FIG. 4. CXCL4 directly stimulates fibroblasts.
 Although unstimulated skin fibroblasts do not express high levels of COMP, co-incubation with SSc plasma resulted in a clear upregulation of COMP expression that was abrogated by heparinase, a natural CXCL4 antagonist. In contrast, plasma from healthy controls did not induce the upregulation of COMP.
 FIG. 5. The addition of CXCL12 to SSc pDCs induces a self-perpetuating activation loop. Although the IL-6 production by pDCs from healthy controls could only be induced by the co-incubation with CXCL4+CXCL12, SSc pDCs produced large amounts of IL-6 upon the addition of CXCL12. This effect could be fully abrogated by the addition of heparinase underscoring the CXCL4 dependency in this system. The addition of CXCL4 only did not have a significant effect suggesting the need for CXCL12 in the CXCL4 dependent pDC activation loop.
 FIG. 6. pDCs from SSc patients secrete higher levels of Type I IFNs upon TLR mediated stimulation. Upon stimulation of pDCs with ligands for TLR2, TLR3, TLR4 and TLR9, pDCs from SSc patients produce significantly more type I IFN compared with healthy controls. More specificially, SSc patients with diffuse cutaneous disease showed a markedly increased secretion of type I IFN.
 FIG. 7. The augmented TLR response by pDC in SSc is abrogated by neutralisation of PF4. The administration of heparinase, a natural CXCL4 antagonist, fully abrogates the augmented TLR response as observed in SSc patients.
Isolation of PBMCs, Plasmacytoid Dcs and Phenotypic Characterization
 PBMCs were isolated from heparinized venous blood (100 ml) by using density-gradient centrifugation over Ficoll-Paque (Amersham Bioscience). Next, plasmacytoid DCs (pDCs) were isolated using the BDCA4 magnetic isolation kit from Miltenyi Biotec according to manufacturer's protocol. All procedures were carried out on ice and after the isolation of pDCs, these cells were counted using counterchambers and directly transferred to RPMI medium without any additions in a concentration of 1 million cells/ml. After pelleting the supernatant was collected and stored at -80° C. until further analysis. The cells were then resuspended in RPMI supplemented with 2 nM L-glutamine, 100 U/μL/ml penicillin/streptomycin (Life technologies), and 10% FCS (BioWhitacker) after which cell were brought into culture for further analysis. Directly after isolation, a part of the BDCA4+ cells were respuspended in FACS buffer and were analysed for the expression of BDCA1, BDCA2, BDCA3, CD80, CD86, MHC and FcγRs applying standard flow cytometry protocols. During the first experiments the pDCs diamond kit from Miltenyi Biotec was exploited to replicate our data having so-called "untouched pDCs". In all experiments, direct DC enumuration was performed using the DC enumuration kit from Miltenyi biotec according to the manufacturer's protocol.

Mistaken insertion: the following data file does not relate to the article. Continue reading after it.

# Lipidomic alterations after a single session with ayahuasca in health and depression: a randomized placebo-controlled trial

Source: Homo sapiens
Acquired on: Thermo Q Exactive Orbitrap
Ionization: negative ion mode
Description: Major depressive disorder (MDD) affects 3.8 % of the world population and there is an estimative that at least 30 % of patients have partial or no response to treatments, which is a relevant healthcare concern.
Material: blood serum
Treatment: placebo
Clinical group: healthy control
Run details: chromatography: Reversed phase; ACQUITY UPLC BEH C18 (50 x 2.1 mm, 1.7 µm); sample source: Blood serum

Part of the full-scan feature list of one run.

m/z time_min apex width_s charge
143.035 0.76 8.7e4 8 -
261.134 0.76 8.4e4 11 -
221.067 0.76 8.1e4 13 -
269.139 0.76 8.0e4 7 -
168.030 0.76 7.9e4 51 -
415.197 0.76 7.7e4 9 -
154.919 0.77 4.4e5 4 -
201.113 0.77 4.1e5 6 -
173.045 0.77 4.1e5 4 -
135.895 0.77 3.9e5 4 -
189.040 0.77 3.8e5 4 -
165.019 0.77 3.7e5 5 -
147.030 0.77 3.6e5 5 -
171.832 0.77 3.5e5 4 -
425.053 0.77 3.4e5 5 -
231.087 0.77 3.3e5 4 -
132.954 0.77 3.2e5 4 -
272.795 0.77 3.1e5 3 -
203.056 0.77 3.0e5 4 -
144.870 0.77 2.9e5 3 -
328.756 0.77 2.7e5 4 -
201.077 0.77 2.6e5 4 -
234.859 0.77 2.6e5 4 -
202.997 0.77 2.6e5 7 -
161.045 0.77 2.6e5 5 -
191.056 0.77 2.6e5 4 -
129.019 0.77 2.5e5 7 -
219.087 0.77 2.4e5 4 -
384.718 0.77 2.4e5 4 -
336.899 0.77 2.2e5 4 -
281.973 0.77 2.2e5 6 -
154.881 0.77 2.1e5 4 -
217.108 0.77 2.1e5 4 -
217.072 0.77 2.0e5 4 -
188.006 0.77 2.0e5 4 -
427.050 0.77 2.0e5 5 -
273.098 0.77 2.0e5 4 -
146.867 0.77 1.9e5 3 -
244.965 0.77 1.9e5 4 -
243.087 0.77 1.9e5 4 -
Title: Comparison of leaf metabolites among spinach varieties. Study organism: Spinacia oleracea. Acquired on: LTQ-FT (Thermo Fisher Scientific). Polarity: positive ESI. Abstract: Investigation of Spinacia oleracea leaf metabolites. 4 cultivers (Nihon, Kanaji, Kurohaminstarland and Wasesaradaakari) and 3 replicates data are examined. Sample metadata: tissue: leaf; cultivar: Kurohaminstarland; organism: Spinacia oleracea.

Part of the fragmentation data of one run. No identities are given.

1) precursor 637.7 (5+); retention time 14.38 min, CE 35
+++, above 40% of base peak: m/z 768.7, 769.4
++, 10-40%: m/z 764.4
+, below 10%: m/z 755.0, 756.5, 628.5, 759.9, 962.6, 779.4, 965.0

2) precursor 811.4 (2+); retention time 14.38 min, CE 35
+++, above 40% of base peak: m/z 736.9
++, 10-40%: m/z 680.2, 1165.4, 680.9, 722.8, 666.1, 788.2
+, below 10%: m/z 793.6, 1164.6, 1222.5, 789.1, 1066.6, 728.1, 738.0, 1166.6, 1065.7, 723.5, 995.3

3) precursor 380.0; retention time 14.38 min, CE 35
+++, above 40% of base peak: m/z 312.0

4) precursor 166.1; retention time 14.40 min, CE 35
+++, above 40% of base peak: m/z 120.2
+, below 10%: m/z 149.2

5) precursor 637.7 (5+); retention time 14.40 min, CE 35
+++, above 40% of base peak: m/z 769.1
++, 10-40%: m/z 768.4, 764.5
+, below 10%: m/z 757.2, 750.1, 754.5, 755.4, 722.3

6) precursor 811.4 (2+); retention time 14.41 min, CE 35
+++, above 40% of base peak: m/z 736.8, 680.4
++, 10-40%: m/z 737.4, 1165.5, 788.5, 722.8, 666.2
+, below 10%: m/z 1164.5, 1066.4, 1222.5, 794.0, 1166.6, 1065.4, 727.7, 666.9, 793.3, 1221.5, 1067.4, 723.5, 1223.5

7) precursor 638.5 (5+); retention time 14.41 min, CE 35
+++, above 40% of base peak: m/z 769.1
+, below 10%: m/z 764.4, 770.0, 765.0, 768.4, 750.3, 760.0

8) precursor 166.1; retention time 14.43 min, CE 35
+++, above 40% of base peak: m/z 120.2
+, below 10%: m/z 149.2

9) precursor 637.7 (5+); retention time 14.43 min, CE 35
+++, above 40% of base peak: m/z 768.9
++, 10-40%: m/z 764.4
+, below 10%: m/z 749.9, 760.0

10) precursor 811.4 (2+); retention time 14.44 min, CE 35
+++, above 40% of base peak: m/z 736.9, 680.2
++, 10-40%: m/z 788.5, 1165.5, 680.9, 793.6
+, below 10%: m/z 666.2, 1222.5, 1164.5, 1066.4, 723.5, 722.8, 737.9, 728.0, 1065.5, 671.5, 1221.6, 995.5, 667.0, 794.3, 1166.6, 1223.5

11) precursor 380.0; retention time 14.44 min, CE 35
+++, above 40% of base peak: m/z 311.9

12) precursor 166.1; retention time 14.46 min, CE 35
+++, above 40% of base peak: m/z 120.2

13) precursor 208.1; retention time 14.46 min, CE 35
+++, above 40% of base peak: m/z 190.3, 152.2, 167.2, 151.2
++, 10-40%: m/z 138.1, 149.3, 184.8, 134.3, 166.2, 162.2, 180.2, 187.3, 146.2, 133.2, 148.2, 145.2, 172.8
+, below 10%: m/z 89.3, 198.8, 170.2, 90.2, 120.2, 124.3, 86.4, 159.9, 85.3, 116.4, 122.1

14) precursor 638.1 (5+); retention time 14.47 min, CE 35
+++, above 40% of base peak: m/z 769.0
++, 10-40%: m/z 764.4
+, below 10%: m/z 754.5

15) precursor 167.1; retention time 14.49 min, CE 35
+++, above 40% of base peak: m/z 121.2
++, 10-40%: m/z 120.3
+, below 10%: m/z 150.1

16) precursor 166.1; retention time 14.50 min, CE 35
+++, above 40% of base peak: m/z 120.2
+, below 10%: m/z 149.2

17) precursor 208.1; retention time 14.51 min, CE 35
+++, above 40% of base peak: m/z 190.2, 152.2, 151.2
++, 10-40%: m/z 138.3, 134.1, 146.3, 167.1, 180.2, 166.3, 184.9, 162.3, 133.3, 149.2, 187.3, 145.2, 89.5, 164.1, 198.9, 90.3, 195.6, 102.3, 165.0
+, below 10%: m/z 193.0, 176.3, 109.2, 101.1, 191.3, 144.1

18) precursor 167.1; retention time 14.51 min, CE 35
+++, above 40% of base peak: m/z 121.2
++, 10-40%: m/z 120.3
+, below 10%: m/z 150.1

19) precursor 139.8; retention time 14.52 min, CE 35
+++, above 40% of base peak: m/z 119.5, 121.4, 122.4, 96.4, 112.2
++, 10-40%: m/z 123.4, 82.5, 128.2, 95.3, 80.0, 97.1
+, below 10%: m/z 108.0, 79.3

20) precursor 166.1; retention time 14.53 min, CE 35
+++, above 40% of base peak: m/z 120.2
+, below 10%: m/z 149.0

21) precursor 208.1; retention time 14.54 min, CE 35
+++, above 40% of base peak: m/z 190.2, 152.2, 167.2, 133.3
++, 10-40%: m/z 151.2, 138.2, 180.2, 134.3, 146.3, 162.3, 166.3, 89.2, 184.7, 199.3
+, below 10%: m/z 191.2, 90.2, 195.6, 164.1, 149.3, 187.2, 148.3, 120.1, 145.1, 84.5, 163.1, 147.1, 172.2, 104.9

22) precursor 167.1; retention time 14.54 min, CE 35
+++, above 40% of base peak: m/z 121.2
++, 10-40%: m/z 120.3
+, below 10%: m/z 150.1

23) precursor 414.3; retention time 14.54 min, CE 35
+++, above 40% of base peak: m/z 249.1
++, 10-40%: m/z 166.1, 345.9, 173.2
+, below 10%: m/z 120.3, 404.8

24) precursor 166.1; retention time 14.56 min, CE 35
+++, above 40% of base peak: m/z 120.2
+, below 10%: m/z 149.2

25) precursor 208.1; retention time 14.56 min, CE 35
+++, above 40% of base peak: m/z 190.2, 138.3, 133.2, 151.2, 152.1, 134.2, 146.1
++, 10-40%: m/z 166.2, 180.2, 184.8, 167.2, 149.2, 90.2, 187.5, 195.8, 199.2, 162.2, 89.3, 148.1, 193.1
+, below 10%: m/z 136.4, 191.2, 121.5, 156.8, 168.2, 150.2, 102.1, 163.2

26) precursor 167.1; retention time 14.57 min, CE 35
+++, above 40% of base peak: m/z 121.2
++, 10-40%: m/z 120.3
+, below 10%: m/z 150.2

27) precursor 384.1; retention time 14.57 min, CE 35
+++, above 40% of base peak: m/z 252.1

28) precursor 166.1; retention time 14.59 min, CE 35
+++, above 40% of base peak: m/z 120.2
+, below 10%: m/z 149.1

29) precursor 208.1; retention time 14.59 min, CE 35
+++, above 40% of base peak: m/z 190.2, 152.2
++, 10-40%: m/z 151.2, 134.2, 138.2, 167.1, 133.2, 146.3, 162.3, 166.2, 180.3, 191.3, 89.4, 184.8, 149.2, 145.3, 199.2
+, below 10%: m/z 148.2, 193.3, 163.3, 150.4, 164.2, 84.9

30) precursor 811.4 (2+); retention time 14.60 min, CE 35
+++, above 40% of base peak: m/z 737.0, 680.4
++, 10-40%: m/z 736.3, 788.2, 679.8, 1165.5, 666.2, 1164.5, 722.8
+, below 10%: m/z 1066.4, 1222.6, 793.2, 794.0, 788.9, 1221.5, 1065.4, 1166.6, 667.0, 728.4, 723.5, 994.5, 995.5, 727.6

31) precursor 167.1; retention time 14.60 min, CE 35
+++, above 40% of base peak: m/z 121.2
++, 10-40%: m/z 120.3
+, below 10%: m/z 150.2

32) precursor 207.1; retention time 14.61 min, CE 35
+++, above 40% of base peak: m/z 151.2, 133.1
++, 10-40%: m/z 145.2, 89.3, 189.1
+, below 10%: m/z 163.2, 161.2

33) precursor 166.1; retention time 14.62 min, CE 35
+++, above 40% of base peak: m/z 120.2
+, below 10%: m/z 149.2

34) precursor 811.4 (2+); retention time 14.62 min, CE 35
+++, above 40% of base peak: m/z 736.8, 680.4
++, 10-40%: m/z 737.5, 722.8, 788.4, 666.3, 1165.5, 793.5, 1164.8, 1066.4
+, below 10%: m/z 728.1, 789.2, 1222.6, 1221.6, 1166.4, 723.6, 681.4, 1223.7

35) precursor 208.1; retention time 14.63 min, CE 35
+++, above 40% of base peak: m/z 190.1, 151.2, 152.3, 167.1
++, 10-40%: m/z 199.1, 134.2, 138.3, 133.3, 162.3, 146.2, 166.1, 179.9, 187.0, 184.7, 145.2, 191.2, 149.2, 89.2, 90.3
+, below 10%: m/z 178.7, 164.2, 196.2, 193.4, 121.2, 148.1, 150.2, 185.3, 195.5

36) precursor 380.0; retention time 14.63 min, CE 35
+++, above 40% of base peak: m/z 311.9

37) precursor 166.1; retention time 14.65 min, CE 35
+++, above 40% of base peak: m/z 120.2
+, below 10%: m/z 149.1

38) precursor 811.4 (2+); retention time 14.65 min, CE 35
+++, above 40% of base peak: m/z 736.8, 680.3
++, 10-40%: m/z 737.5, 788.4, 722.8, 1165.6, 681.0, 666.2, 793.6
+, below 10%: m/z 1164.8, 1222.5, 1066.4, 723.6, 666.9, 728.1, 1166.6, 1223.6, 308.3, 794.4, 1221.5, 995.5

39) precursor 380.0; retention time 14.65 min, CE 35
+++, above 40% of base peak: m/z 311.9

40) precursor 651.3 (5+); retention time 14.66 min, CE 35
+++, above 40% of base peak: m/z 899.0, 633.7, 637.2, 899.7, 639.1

Measurement of Inflammatory Mediators
 Supernatant from unstimulated pDCs was stored after 1 and 24 hrs of culture. In addition, pDCs were stimulated with ligands specific for Toll-like receptor 2 (TLR2, pam3Cys), TLR3 (Poly-IC), TLR4 (LPS), TLR7/TLR8 (R848) and TLR9 (CPG) for 24 hrs after which supernatant was collected. In all these supernatants the levels of multiple inflammatory mediators (IL-8, TNF, IFNγ, IFNα, MCP-1, MIP1β, IL-6, IL-1β, IL-12. IL-23, IL-17F, IL-17A) was measured using Luminex technology as previously described Roelofs et al Arthritis Rheum. 2005 August;52(8):2313-22., Roelofs et al Ann Rheum Dis. 2009 September;68(9):1486-93. Epub 2008 Sep. 2.Wenink et al J Immunol. 2009 Oct. 1;183(7):4509-20. Epub 2009 Sep. 4. To study the full proteome in pDCs, the 1 hr spontaneous supernatants were used for analysis in the SELDI-TOF. Exploiting this technique we tested 40 supernatants originating from healthy controls (n=10) and SSc patients having limited cutaneous (n=10), late diffuse (n=10) and early diffuse (n=10) disease as previously described (Radstake et al PLos ONE 2009).The expression of CXCL4 and 6-TG was measured by comercially available ELISA's used following manusfacturer's protocols.
Stimulation of Plasmacytoid DCs and Investigating the Self-perpetuating Loop
 Since the literature suggests an important role for CXCL12 in the CXCL4 mediated activation of pDCs, we investigated the potential role of this loop in SSc (vanbervliet et al J. Experimental Medicine 2003 Sep. 1;198(5):823-3). To this aim, first pDCs from healthy controls and SSc patients were co-cultured with combinations of CXCL4 and/or CXCL12. During these experiments pDCs were cultured with RPMI only, RPMI/CXCL12, RPMI/CXCL12/CXCL4 and RPMI/CXCL12/heparinase. In addition, the effect of CXCL4 on the TLR pathways was investigated by pre-incubation of pDCs with CXCL4 or the combination CXCL4/CXCL12 after whhich pDCs were consequetively stimulated with TLR ligands. After 24 hrs of incubation, the production of IFNα, IL-12 and IL-6 was measured by Luminex.
CXCL4 Mediated Activation of Fibroblasts
 Skin fibroblasts were isolated from healthy skin biopsies and cultured according t standardized protocol as described previously (Farina, Ann Rheum Dis. 2009 March;68(3):435-41). When confluent, fibroblasts were replated and cultured for an additional 24 hrs to allow attachment to the culture plates. Subsequently, fibroblasts were incubated with combinations of plasma from healthy controls and SSc patients, plasma and heparinase and CXCL4/CXC12. After 48 hrs of culture, the expression of COMP was measured by Real-time PCR as previously described (Farina, Ann Rheum Dis. 2009 March;68(3):435-41).
Patent applications by Timothy Ruben Dirk Jan Radstake, Nijmegen NL
Patent applications by Stichting Katholieke Universiteit
Patent applications in class Binds hormone or other secreted growth regulatory factor, differentiation factor, or intercellular mediator (e.g., cytokine, vascular permeability factor, etc.); or binds serum protein, plasma protein, fibrin, or enzyme
Patent applications in all subclasses Binds hormone or other secreted growth regulatory factor, differentiation factor, or intercellular mediator (e.g., cytokine, vascular permeability factor, etc.); or binds serum protein, plasma protein, fibrin, or enzyme